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Following a riot by prisoners at the Hargeisa central prison in Somaliland, Wednesday, a dozen of journalists who were covering the event were forcibly commandeered away from the site and thrown behind bars by security forces.

It was at first reported that around a dozen of the reporters fell in the police, security forces dragnet. It has been confirmed since then that nine or ten are still being held.

Among these are Mohamed Ahmed Abdi ‘Ilig’, a renowned producer and presenter who is now a co-owner of MMTV. Equally famous producers/correspondents include Sagal Mustafa (VOA), Hassan Galaydh (BBC), Ahmed Mohamoud (Saab TV), Ahmed Shimali (HCTV), Ahmed Samraawi (Bulsho TV), Naima Abdi (Arog Media),  Ahmed Faan (MMTV) and Aidarous Mohamed (Goobjoog) are in custody.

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Somaliland Government Puts A Dozen Of Journalists Behind Bars
A Screenshot of a Saab TV report graphic showing the nine journalists who were detained while covering a prison fight in Somaliland’s capital Hargeisa on April 13, 2022. From left to right, top to bottom: Mohamed Abdi Ilig, a reporter and chairperson of MM Somali TV; Hassan Galaydh, a BBC correspondent; Sagal Mustafe Hassan, a stringer for U.S. Congress-funded Voice of America; Naima Abdi Ahmed, founder of Carro Edeg Media; Ahmed Mohamud Yusuf, a Saab TV camera operator; Aidarus Mohamed, a reporter and regional bureau chief with Goobjoog Media Group; Ahmed Said Hassan Shimali, a Horn Cable TV reporter; Mohamed Jamal Jirde, a cameraperson with MM Somali TV; and Ahmed Nur Samrawi, a Bulsho TV reporter. (Screenshot: Youtube/Saab TV)

These, along with dozens more of Somaliland’s top journalists were instrumental in bringing the recent market fire in Hargeisa to world attention. Without their live coverages and hour-by-the-hour reporting, with some of them remaining on the spot for more than 24 hours, the enormity of the fire could not have been captured.

This time around, the same live coverages, cost them their freedom.

Somaliland Government Puts A Dozen Of Journalists Behind Bars
Police officers accompanied by intelligence unit officers later raided Horn Cable TV studio in the city center of Hargeisa and detained its journalists.

According to SomTribune, their detention appears to have brought to the surface polarized loyalties and views – some of them so out of context in a manner reminiscent of the old police state of Somalia where militant socialists labeled everyone who did not tote their line of propaganda as anti-nationalist, a foreign spy or a saboteur.

“It is the culture of failing governments to imprison anyone who does not sing in unison with them. It was a few weeks ago that our president told the US that we are democratic, but jailing journalists will show to the world that our actions contradict our democratic claims,” Khadar Abdi, Secretary-General of the Somaliland National Party ‘Waddani’, states on Twitter.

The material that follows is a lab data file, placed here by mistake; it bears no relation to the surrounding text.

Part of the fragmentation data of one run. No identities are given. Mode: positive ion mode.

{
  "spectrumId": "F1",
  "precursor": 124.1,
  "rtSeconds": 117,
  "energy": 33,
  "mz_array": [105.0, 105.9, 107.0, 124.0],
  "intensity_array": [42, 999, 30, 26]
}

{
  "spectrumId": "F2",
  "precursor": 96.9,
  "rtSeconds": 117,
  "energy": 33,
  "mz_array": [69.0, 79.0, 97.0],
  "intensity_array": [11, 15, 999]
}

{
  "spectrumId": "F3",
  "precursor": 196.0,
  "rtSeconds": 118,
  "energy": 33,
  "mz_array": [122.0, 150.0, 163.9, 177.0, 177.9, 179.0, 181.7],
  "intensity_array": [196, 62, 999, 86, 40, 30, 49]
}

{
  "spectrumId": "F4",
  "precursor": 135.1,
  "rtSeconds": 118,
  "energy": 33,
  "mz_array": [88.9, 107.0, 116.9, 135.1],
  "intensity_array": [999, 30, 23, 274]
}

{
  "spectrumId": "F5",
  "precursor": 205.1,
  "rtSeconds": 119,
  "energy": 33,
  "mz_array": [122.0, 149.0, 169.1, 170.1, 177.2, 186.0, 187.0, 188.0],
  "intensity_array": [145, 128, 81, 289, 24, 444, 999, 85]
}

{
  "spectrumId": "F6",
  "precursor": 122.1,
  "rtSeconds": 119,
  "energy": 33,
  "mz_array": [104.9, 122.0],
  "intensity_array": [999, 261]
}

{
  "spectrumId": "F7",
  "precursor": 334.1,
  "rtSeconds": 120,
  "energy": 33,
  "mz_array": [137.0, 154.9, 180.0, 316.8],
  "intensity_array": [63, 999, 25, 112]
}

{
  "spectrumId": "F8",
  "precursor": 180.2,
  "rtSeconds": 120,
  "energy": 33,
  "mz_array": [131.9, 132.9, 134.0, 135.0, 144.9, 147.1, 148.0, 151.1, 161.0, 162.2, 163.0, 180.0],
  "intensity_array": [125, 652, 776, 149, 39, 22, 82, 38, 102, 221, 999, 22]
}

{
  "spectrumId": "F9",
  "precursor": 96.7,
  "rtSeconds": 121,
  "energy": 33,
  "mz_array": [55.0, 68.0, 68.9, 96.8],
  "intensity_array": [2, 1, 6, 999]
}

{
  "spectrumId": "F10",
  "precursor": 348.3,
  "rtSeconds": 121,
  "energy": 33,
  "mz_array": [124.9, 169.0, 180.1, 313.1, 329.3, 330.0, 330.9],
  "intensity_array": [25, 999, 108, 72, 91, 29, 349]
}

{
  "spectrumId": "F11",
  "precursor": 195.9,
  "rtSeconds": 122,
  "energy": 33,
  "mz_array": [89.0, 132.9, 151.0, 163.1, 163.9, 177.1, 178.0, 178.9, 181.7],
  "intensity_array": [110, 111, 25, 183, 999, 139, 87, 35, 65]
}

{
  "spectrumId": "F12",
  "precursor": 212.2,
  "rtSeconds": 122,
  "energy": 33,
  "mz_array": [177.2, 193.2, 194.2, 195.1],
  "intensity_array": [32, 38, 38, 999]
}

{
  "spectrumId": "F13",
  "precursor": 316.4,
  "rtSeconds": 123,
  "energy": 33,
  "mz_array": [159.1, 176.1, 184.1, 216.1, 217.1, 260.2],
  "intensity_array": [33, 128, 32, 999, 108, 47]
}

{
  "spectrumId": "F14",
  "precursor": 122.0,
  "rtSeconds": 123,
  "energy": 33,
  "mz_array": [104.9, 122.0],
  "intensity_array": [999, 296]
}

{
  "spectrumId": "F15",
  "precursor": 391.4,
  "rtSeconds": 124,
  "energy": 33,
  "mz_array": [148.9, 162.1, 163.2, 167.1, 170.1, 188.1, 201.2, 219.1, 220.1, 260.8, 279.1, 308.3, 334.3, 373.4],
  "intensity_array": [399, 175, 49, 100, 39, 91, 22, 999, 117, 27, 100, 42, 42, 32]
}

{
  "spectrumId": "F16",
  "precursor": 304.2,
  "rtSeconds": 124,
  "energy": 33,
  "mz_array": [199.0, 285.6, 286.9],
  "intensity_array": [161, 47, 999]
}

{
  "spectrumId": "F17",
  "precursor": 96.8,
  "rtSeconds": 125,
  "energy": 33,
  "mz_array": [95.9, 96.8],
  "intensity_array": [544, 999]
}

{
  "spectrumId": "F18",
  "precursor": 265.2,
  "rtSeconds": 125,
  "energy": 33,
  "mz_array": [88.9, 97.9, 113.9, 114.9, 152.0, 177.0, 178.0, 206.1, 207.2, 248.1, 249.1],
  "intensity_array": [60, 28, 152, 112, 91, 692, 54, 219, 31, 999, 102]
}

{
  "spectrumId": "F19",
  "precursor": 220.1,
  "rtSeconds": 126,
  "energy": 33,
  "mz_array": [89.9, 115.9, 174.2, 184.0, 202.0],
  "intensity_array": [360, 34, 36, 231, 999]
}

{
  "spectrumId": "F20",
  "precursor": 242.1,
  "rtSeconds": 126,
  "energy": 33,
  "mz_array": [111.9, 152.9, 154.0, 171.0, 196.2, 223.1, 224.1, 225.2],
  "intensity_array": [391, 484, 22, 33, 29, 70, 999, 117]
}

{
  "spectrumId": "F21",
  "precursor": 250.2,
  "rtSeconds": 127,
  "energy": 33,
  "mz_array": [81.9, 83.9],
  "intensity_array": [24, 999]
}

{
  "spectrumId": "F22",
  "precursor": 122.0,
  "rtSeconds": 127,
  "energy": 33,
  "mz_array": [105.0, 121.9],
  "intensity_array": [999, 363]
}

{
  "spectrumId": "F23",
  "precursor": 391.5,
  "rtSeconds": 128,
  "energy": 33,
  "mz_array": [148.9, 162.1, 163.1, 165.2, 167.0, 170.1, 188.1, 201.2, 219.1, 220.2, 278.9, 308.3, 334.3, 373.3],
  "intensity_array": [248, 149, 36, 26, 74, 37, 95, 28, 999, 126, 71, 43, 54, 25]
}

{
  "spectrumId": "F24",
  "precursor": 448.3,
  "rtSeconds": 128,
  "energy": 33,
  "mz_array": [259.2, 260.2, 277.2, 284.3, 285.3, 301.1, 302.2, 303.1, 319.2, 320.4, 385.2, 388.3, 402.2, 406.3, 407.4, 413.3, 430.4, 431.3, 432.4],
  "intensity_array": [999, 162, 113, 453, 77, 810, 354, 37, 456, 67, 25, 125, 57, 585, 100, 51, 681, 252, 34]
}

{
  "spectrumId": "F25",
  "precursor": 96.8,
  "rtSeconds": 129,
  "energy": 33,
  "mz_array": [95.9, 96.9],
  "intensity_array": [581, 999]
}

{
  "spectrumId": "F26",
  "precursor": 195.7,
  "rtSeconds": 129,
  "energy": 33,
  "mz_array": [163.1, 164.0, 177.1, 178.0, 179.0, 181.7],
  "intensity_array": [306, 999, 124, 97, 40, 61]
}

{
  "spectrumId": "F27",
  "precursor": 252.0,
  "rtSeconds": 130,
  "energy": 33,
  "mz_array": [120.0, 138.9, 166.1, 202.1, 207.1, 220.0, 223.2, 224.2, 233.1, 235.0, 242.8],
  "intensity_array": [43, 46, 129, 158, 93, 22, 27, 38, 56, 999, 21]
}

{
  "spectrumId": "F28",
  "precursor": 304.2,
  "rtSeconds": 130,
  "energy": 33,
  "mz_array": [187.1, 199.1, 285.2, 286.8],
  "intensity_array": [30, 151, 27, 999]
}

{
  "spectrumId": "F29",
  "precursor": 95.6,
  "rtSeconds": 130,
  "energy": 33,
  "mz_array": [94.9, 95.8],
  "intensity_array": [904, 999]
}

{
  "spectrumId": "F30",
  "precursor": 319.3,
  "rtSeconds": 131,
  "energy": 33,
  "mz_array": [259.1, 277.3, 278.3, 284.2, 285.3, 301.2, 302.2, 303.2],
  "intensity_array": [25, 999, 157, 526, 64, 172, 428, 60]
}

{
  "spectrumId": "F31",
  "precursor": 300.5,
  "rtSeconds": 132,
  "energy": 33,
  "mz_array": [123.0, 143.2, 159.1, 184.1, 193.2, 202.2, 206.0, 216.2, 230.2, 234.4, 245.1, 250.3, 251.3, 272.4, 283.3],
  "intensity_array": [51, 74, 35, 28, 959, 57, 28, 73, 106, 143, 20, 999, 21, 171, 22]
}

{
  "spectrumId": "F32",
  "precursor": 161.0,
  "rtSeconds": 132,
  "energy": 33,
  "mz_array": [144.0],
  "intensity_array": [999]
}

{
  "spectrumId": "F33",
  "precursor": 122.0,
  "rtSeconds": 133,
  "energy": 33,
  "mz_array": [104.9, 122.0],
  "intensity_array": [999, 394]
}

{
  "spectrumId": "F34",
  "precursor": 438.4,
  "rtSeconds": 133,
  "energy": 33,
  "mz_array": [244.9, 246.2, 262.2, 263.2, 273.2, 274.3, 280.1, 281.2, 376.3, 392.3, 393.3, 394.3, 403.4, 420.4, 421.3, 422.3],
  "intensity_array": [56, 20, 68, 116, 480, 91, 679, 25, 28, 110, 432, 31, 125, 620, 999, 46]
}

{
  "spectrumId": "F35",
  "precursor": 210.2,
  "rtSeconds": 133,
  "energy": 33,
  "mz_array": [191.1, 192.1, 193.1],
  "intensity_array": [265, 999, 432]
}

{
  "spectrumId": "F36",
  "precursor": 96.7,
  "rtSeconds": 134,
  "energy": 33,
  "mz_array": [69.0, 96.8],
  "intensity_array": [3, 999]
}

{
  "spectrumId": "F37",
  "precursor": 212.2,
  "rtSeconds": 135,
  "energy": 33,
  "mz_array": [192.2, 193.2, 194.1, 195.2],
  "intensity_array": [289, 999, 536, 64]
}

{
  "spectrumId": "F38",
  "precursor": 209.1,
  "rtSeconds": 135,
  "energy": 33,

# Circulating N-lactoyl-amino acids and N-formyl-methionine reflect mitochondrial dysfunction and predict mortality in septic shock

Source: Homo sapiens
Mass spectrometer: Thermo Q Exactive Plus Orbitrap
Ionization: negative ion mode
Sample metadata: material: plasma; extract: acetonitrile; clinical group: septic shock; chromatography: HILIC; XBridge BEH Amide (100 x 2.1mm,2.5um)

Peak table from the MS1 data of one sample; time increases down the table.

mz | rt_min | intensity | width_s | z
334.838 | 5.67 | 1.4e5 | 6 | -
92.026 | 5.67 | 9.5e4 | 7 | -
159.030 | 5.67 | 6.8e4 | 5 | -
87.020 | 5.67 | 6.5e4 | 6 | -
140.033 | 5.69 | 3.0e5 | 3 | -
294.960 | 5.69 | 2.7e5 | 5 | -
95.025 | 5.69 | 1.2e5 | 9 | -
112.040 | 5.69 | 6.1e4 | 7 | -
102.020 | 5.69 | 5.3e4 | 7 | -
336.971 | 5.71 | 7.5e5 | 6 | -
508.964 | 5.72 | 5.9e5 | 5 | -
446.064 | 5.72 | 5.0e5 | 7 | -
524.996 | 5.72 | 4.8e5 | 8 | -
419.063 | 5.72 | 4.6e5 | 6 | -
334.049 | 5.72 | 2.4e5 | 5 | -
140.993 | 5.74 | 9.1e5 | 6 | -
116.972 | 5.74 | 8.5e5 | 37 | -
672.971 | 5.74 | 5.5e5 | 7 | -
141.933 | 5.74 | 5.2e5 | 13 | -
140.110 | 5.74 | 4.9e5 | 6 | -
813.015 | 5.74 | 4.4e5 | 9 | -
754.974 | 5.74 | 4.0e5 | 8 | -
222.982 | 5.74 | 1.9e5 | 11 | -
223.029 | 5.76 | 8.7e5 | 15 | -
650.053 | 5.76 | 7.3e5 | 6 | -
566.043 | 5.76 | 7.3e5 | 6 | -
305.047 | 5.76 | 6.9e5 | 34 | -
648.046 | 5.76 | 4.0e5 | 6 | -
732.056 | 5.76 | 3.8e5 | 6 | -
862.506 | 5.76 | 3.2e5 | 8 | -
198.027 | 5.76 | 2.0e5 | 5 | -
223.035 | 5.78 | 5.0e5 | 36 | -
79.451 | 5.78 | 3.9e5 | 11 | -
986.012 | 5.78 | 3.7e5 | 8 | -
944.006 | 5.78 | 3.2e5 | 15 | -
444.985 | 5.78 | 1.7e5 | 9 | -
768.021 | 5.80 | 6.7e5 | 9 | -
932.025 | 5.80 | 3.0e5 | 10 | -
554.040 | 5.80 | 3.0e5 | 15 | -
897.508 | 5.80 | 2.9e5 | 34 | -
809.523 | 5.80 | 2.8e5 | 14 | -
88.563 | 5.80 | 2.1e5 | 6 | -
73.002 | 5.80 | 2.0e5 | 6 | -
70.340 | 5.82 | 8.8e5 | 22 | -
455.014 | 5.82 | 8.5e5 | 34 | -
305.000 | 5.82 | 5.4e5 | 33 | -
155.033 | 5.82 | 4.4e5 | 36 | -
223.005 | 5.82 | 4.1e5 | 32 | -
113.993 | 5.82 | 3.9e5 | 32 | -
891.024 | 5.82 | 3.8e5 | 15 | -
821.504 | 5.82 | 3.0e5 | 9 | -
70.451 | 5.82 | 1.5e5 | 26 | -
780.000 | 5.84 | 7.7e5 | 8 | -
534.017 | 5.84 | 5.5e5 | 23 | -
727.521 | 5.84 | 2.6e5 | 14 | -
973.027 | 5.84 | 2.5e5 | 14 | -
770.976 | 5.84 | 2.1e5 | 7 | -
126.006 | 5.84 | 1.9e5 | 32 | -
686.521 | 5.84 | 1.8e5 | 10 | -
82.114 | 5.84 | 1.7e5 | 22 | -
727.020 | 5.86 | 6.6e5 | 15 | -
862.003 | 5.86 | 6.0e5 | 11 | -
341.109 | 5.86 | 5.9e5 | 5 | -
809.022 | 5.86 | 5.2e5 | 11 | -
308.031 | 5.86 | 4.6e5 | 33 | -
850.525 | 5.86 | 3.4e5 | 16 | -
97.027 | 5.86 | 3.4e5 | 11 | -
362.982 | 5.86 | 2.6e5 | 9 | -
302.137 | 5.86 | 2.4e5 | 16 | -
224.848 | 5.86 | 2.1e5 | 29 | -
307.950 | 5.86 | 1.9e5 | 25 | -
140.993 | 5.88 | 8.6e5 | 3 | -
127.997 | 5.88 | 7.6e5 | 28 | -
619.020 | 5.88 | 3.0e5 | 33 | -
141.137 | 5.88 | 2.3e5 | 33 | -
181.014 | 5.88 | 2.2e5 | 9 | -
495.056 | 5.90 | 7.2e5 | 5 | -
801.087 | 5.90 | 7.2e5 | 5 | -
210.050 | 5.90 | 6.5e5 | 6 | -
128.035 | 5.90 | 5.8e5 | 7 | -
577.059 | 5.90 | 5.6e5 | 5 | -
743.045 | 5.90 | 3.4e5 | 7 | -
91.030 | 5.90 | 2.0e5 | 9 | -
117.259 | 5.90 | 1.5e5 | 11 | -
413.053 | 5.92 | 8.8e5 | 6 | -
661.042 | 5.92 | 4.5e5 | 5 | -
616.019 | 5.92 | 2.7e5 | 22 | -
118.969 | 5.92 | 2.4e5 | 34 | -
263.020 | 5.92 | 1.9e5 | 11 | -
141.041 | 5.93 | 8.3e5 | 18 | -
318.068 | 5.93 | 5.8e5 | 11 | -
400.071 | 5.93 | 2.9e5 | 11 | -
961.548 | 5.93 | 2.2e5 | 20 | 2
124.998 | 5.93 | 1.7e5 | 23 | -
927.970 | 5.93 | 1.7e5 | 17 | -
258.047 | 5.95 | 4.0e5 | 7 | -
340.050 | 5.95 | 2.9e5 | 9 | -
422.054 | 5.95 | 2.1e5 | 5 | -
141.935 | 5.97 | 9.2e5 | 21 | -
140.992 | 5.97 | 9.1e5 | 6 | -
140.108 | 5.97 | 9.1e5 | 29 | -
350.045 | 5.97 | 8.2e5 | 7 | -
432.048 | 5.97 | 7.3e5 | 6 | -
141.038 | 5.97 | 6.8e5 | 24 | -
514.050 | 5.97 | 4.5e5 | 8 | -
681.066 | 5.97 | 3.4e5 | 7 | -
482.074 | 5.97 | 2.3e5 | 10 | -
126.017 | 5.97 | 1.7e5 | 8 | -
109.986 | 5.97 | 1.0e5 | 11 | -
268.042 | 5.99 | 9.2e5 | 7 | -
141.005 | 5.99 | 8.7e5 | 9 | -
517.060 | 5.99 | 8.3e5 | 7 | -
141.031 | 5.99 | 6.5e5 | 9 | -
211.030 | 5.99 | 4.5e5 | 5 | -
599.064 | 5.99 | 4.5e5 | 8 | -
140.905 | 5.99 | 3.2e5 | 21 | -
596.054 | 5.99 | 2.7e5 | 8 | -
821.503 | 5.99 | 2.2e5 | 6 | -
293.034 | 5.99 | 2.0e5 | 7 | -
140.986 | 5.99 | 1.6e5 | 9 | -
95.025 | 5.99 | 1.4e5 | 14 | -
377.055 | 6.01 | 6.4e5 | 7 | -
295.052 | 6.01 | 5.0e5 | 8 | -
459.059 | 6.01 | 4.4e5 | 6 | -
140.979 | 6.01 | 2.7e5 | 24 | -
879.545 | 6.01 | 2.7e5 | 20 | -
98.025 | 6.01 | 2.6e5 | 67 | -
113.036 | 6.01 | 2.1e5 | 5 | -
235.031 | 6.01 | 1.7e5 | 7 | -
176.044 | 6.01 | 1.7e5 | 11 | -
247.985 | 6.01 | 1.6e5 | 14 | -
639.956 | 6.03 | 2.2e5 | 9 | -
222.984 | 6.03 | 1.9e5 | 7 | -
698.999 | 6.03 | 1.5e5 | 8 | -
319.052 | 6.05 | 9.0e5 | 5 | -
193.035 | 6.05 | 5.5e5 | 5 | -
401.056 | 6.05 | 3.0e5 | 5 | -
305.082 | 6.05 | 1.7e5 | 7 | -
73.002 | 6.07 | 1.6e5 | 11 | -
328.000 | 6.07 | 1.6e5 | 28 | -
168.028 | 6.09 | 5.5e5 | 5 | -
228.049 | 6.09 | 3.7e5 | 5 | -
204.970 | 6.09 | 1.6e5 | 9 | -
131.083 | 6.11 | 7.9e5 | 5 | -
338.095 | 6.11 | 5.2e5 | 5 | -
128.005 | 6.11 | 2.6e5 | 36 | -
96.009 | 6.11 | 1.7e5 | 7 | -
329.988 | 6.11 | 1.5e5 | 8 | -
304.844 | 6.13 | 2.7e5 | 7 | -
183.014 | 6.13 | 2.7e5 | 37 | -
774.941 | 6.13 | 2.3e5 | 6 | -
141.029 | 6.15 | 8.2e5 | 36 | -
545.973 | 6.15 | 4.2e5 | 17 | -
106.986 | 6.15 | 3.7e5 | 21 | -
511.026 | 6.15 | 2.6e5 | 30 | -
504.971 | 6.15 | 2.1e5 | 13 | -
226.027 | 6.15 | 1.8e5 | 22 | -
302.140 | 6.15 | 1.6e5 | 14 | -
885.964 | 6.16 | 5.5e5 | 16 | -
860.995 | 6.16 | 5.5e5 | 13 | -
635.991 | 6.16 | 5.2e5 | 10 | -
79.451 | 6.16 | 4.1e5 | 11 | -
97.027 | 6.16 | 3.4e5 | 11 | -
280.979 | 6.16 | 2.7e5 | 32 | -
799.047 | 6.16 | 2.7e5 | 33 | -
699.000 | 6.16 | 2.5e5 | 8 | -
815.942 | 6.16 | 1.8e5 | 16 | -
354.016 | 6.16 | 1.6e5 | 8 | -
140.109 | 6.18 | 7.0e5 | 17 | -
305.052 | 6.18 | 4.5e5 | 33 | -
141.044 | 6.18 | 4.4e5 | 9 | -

To this, an account holder – bhlub (@thebhlub), responded:

And the accusations and counter-accusations spread like a bushfire across all social media platforms.

The central argument on which commenters diverged views was: Was the Central Prison a security facility or not?

Pro-government voices argued that (a) the Central Prison was a security facility belonging to the Custodial Corps, and (b) Journalists should have not been filming an incident that reflected badly on the good image based on tolerance that the Republic of Somaliland was building with the outside world.

The former group cited Article 10/2 of the Somaliland Press Law No. 27/2004 which denied journalists coverage of army and security facilities ‘which can lead to enemies compromising army strategies and capability’.

This latest round of accusations closes follows behind another in which a short while back a journalist was beaten badly by an alleged secretive service unit shouting ‘what do you want of the President!’ ‘Why do you keep telling lies of the government?’ – and the like Counter-arguments insisted that the prison was a correctional facility holding civilian prisoners and could in no way qualify as a national security facility.

Another group argued that the incident in Central Hargeisa where gunfire disturbed the mid-noon siesta of many of the fasting was not that different from the inferno that engulfed Waaheen market less than a kilometer to the southeast. Both, they said were shocking incidents that were well within the limits of legitimate coverages.

What, however, blurred the lines of both arguments were some of the facts and numbers cited by some of the journalists making it appear as if two opposing forces were battling it out inside the penitentiary high walls.

That such a large number of journalists are rounded up for covering a disturbance of the peace that could have been explained fairly by authorities briefing journalists at the site a blow to freedom of expression as it is to the integrity of the whole nation.

That at least one of the said journalists is being treated for lacerations, blows and similar injuries sustained in the hands of the security forces is equally appalling.

“We are concerned by reports of 9 journalists being arrested outside Hargeisa prison. Media freedom is a cornerstone of democracy,” Lizzie Walker, the Representative, and Head of the only Western nation mission in Somaliland, the United Kingdom, sums up how an incident like this appears to the outside world.

If anything can be learned from what happened on Wednesday, it is that the country is in dire need of (a) a press and broadcasting law that ensures the rights of both sides of the camp – freedom of expression and need for safeguarding national secrets and interests; and (b) the creation of a media council independent of the government to act as an impartial arbitrator and watchdog.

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